Vanishing Act

Larry Cohn turned heads by making huge donations to St. Louis charities. Then he up and disappeared.

When Landmarks Association of St. Louis embarked on an ambitious plan to create a tourism-oriented architectural center downtown, Larry Cohn said he wanted to help and eagerly pledged $500,000. After two years of planning, Landmarks officials were ready to move ahead with what they call "Architecture St. Louis." They had an ideal location on Washington Avenue lined up and an initial payment in hand from Cohn. Just one problem: The check bounced, and Cohn was nowhere to be found.

William Wischmeyer, president of Landmarks' board of directors, sent a worrisome communiqué to association members on November 29, informing them that the 2005 pledge from Cohn (a board member himself) had fallen through. "Needless to say," Wischmeyer wrote, "this has left us in a crisis."

The letter didn't name Cohn, nor did it mention the bounced check, though that unpleasant news surfaced during a board meeting several months ago. The Landmarks Association is not the only organization where Cohn's disappearance has local fundraisers scrambling to find alternative financial plans.

Where the name Lawrence Landfield Cohn was once greeted with enthusiasm and the promise of philanthropic generosity, now there are only allusions to a troubled personal life. "I don't want to talk about Larry," says Alison Ferring, a major benefactor at the Center of Creative Arts (COCA), where Cohn was on the board of directors. "I just hope he's someplace where he can get some help."

Since 2004 Cohn has given $250,000 to his alma mater, Washington University, where he graduated with a degree in urban studies in 1981. In 2006 he gave $100,000 to FOCUS St. Louis. At the time, it was the single largest gift in the group's history. He also pledged $350,000 that year to Craft Alliance: The organization hopes to open a satellite gallery with studios at Grand Center. Craft's executive director Boo McLoughlin, however, says she doesn't know where or how to reach Cohn.

In an interview with the St. Louis Business Journal in April 2005, Cohn said he wanted to work closely with local nonprofit cultural and education organizations and assist them financially. At the time, the Business Journal reported, "his contributions to the community could end up totaling as much as $10 million to $15 million."

The 49-year-old lifelong bachelor grew up in Winnetka, Illinois, an affluent Chicago suburb. (His family's wealth stems from the success of CFS Continental, a major food-distribution company started by Cohn's grandfather.)

As a child he developed a fascination with St. Louis. He subscribed to both the St. Louis Post-Dispatch and the St. Louis Globe-Democrat and declared himself a fan of Blues hockey and Cardinals baseball. Says childhood friend Doug Paxton, "He's one of those people that has always been a supporter of the underdog. Maybe he looked at St. Louis that way."

After graduating from Wash. U., Cohn led a restless lifestyle. He lived in the Berkshires for a time, then Phoenix, and all the while traveled frequently. Eddie Matney, a friend and former partner in a Phoenix restaurant, says Cohn liked to go to St. Louis during winter months to attend Blues games. Friends describe him as a hard worker who never flaunted his wealthy upbringing.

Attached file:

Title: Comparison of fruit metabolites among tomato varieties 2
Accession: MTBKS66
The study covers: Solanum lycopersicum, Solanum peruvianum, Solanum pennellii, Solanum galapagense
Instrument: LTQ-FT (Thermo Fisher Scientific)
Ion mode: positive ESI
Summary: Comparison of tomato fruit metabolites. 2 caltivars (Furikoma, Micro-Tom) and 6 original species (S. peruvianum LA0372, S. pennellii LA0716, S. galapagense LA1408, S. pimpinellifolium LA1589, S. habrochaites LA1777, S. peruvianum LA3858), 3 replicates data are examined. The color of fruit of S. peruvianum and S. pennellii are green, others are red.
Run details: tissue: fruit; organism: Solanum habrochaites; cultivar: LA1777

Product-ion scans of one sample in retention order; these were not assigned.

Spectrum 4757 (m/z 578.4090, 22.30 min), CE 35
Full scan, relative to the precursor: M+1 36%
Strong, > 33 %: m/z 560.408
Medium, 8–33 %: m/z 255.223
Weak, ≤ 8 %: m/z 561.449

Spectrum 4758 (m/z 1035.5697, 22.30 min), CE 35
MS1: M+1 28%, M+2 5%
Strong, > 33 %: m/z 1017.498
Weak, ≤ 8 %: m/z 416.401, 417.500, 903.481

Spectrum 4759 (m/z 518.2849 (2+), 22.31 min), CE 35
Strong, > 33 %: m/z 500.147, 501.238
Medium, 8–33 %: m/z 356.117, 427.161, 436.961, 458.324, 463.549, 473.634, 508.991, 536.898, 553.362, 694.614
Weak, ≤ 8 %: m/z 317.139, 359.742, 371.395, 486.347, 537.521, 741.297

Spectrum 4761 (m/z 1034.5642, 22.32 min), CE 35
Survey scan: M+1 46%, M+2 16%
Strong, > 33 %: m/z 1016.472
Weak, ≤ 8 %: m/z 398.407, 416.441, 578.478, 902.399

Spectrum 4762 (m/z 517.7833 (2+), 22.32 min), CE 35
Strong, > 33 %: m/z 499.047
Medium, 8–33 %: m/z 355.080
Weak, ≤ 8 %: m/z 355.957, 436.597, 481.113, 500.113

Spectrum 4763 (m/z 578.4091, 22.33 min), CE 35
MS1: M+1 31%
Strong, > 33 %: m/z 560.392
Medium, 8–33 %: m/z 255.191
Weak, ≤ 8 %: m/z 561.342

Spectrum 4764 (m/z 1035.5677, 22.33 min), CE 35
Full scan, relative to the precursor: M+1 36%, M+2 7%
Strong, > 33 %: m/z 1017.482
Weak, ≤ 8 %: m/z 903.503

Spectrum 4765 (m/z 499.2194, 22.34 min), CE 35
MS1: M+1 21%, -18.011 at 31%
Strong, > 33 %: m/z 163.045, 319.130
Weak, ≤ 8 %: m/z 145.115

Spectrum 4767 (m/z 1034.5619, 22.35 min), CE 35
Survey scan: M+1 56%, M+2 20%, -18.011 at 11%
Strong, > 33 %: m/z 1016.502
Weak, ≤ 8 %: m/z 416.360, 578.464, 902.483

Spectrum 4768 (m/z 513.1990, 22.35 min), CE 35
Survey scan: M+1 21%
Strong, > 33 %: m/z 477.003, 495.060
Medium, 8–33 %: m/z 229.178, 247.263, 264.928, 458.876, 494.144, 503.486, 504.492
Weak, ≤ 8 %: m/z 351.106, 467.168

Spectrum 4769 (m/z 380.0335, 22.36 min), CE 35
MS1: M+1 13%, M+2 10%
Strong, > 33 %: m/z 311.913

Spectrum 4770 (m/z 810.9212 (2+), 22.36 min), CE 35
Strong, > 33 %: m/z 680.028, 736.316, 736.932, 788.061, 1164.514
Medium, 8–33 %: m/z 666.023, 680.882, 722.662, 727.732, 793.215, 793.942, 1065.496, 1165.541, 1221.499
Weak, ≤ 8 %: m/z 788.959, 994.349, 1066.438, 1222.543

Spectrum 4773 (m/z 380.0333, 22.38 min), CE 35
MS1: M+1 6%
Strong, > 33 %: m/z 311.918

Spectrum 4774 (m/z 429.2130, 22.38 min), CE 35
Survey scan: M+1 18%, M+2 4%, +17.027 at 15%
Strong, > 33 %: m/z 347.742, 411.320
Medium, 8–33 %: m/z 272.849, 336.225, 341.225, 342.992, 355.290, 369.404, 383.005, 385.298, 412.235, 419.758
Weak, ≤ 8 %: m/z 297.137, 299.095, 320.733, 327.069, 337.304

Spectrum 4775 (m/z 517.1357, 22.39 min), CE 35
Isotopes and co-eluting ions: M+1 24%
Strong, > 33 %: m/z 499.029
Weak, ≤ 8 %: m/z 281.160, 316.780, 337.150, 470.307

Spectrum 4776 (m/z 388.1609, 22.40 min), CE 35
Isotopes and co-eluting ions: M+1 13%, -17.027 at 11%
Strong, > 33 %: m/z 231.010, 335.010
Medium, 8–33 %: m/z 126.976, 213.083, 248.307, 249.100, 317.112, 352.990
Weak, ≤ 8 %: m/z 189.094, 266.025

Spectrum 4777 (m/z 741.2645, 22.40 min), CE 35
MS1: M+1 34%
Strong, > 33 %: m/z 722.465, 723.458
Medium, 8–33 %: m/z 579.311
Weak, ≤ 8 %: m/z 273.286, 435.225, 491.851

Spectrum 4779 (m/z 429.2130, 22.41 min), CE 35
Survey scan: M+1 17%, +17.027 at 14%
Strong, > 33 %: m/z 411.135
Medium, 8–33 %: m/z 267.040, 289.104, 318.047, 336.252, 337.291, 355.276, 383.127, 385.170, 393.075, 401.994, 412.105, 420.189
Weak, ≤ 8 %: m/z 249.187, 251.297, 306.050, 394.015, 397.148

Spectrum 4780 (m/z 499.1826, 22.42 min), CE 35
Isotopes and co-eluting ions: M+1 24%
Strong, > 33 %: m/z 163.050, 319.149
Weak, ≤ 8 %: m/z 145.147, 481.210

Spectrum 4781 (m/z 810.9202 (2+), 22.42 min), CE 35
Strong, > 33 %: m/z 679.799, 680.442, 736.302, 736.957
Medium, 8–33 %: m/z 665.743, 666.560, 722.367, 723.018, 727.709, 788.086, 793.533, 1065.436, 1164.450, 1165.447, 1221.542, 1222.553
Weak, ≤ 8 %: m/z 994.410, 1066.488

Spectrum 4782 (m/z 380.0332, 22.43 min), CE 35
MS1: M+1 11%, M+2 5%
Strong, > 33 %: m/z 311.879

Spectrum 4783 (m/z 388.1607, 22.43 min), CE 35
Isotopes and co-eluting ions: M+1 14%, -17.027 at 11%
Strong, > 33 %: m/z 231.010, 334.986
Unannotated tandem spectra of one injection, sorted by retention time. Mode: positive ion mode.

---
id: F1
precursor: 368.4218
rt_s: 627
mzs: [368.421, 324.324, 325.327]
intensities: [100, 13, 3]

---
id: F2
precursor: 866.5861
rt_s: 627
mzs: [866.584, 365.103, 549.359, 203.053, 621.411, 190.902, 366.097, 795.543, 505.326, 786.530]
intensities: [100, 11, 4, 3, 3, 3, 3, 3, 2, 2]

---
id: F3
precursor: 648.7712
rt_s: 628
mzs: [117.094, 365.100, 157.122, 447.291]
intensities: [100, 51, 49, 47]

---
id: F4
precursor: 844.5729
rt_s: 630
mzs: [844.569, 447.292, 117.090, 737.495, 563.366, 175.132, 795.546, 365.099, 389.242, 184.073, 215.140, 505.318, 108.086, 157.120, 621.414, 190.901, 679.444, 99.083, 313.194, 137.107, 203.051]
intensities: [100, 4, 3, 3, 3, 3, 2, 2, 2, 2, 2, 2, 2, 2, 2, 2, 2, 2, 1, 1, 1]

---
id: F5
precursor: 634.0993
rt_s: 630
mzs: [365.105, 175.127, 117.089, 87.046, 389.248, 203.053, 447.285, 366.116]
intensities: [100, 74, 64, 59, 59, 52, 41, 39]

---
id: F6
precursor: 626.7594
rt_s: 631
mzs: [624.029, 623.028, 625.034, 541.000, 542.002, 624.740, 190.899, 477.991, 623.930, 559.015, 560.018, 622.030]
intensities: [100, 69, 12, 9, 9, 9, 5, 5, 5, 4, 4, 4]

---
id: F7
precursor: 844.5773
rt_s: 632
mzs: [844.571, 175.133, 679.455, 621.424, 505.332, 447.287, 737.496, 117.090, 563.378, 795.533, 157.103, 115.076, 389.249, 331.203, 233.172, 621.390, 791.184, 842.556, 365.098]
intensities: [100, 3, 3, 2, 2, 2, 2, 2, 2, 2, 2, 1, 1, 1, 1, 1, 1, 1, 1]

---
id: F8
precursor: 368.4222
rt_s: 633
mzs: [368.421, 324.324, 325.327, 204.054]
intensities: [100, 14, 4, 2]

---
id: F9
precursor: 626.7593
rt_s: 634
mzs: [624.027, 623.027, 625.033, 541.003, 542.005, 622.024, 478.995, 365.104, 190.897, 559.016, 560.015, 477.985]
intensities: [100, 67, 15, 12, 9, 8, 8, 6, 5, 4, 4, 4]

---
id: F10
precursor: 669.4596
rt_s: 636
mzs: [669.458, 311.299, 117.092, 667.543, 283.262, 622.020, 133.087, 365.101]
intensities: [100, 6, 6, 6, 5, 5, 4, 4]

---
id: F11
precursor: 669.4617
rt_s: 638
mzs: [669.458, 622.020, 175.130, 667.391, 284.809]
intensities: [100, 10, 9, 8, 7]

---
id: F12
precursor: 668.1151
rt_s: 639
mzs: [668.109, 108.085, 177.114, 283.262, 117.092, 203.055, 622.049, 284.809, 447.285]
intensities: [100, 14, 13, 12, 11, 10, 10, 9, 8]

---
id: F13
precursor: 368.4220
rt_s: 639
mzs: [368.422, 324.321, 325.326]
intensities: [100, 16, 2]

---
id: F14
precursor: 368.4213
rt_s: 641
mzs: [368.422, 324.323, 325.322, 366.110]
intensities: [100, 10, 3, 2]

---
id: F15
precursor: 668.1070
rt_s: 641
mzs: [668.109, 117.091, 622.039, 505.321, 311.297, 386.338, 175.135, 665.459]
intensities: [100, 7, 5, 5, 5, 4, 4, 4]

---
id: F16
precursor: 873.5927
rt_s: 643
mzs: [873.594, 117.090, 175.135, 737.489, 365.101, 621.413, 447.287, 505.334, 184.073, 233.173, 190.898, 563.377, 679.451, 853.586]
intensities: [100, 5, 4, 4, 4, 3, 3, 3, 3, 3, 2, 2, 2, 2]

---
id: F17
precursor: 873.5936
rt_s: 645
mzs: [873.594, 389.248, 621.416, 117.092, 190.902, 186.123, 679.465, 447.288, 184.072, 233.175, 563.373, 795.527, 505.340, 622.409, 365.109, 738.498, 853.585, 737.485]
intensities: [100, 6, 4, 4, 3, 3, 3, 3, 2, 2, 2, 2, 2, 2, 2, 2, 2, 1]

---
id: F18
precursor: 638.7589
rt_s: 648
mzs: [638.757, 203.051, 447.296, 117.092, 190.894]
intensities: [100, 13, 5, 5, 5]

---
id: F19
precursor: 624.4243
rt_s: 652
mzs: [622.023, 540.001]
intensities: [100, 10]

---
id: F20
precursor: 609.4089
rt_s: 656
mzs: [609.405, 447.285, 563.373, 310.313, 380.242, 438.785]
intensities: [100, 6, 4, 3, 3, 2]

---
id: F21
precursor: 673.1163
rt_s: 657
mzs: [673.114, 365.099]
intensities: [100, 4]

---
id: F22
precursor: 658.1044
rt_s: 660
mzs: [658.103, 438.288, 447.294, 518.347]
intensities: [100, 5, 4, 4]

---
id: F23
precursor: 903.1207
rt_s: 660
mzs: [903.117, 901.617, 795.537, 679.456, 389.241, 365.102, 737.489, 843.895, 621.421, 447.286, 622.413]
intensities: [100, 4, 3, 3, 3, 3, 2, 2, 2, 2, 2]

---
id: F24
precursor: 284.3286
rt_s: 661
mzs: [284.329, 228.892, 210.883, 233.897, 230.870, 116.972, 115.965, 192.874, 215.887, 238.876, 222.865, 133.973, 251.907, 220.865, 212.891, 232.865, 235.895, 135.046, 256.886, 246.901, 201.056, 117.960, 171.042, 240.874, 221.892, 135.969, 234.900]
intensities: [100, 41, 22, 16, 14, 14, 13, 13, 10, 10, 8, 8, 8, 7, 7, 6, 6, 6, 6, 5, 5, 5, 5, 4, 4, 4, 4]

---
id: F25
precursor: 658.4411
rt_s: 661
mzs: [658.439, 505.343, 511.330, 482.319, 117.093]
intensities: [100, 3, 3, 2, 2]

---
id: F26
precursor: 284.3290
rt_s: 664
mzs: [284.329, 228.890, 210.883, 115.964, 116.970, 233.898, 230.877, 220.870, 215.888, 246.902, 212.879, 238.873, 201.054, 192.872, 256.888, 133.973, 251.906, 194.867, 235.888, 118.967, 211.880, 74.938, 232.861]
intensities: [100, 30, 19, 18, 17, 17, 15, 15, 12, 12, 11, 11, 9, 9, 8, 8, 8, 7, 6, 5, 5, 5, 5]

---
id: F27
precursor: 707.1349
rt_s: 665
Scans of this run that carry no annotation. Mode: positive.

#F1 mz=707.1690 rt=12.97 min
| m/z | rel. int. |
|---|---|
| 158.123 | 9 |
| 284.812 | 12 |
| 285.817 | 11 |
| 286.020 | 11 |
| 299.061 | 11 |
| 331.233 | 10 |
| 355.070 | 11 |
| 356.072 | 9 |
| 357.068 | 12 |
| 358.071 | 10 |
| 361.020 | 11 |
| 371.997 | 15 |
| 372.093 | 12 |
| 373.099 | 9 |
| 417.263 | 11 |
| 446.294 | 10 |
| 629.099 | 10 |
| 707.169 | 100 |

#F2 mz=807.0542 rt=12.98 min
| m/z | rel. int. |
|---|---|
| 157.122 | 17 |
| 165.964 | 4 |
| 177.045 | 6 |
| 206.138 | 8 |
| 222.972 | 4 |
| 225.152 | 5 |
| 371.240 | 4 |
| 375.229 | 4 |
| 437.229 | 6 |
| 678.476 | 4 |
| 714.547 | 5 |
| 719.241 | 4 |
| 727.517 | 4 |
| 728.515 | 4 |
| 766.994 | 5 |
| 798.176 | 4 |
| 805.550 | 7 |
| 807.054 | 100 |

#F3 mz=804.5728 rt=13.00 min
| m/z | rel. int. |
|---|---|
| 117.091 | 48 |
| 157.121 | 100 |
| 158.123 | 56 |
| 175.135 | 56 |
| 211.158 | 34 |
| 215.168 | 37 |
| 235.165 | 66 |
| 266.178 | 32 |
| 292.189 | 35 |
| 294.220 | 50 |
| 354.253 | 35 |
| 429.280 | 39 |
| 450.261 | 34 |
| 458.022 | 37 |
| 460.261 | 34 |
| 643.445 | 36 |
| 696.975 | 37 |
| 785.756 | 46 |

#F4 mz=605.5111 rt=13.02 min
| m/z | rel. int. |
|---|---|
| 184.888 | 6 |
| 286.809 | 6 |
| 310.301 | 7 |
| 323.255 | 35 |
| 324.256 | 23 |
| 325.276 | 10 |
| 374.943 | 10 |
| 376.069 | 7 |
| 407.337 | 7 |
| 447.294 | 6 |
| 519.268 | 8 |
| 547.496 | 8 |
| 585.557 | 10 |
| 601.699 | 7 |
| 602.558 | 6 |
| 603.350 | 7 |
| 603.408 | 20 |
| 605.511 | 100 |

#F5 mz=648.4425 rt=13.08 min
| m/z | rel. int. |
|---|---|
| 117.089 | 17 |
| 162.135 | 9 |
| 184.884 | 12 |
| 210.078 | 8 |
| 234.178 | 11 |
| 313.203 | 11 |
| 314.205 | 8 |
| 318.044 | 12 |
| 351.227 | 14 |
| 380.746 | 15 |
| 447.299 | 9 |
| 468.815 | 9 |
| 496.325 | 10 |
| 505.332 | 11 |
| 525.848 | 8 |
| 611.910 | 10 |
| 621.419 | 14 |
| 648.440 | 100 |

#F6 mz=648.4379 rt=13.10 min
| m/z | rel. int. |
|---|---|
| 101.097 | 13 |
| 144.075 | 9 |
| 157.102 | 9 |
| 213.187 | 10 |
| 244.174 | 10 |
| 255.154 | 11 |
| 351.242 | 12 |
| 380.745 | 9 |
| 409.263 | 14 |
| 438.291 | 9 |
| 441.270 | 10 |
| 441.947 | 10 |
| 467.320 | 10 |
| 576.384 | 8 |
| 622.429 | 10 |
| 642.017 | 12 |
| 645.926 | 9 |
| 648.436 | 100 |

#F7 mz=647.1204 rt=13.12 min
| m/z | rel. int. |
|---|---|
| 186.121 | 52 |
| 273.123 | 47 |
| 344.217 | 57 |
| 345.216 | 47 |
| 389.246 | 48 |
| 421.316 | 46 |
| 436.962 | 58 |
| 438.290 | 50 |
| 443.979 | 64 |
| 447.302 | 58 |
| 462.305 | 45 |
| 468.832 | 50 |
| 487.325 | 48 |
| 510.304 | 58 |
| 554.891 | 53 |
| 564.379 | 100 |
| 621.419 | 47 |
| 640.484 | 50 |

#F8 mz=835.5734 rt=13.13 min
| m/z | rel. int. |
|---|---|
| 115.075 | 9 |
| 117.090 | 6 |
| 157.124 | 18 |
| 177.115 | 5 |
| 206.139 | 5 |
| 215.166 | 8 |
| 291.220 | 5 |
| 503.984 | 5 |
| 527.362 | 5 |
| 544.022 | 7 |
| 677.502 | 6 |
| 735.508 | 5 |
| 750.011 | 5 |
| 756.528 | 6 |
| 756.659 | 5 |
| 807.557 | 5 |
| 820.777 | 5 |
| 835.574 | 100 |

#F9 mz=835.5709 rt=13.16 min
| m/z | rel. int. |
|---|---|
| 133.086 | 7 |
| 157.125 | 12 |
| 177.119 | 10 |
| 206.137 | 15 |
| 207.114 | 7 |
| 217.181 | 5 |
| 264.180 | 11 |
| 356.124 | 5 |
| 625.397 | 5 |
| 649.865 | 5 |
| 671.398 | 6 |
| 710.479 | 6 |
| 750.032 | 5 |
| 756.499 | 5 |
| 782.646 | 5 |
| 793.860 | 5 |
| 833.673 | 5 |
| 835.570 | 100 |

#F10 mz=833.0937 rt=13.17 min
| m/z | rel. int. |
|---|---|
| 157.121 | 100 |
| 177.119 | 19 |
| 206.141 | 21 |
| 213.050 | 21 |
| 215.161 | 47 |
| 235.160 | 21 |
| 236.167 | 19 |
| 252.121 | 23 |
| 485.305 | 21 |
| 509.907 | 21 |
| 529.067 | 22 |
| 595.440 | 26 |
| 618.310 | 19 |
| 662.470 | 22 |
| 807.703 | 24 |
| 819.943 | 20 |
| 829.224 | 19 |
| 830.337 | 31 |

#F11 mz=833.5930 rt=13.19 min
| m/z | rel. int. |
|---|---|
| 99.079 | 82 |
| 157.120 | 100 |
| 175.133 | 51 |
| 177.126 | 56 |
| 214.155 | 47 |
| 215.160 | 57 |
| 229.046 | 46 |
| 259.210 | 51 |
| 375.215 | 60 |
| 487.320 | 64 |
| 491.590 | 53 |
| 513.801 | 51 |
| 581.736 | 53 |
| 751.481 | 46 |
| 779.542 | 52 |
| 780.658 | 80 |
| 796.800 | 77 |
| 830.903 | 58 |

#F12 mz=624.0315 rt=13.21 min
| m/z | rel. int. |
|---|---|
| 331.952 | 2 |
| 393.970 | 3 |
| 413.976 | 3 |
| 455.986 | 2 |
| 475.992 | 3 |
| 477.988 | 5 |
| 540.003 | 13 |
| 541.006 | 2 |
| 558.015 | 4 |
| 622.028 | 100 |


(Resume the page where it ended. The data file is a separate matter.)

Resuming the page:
After going to California to earn a master's degree, Cohn decided to settle in St. Louis. He bought a condo in downtown Clayton's Park Tower in 2004 and became well known in fundraising circles. To the media and colleagues, he described himself as founder of a "boutique venture capital firm," Danube Investments. The company has been registered in Arizona since July 2000 but shows no signs of activity — at least not in venture capital projects. Cohn told the Business Journal that Danube had invested in a Los Angeles talent agency called DDO Artists. Agency representatives did not return messages seeking comment.

Cohn turned heads in January 2005 when, according to Post-Dispatch society columnist Deb Peterson, he presented COCA with $1 million during a dance program. Downtown developer Steve Stogel attended that particular COCA event and recalls that Cohn's gift made quite an impression on him. "To move to St. Louis and hand out a $1 million check was extraordinary," Stogel says. It's unclear whether COCA cashed that check. The Business Journal reported in April 2005 that the $1 million would be paid in installments. COCA Executive Director Stephanie Riven declined to discuss the pledge.

If anyone in the city's fundraising circles doubted Cohn's credibility, they didn't do so publicly. Apart from noting that Cohn had been hospitalized last year, Riven also declined to talk about him or his disappearance.

According to a statement sent to Riverfront Times from Cohn's personal e-mail account, "Mr. Cohn is currently undergoing treatment resulting from nearly a year of a series of serious illnesses. Your patience and well-wishes are greatly appreciated at this time. Mr. Cohn has been very generous with both his time and his monies to the St. Louis community. He hopes to resume his activities and his obligations just as quickly as possible."

Cohn's problems extend beyond unfulfilled promises to city charities. Grace Collins, a longtime friend whom he owes tens of thousands of dollars, went to police after she claims Cohn passed her a bad check for $3,000 in March 2007. Now Cohn faces a felony bad-check charge filed by in St. Louis County Circuit Court on December 12. That same day, a warrant was issued for his arrest.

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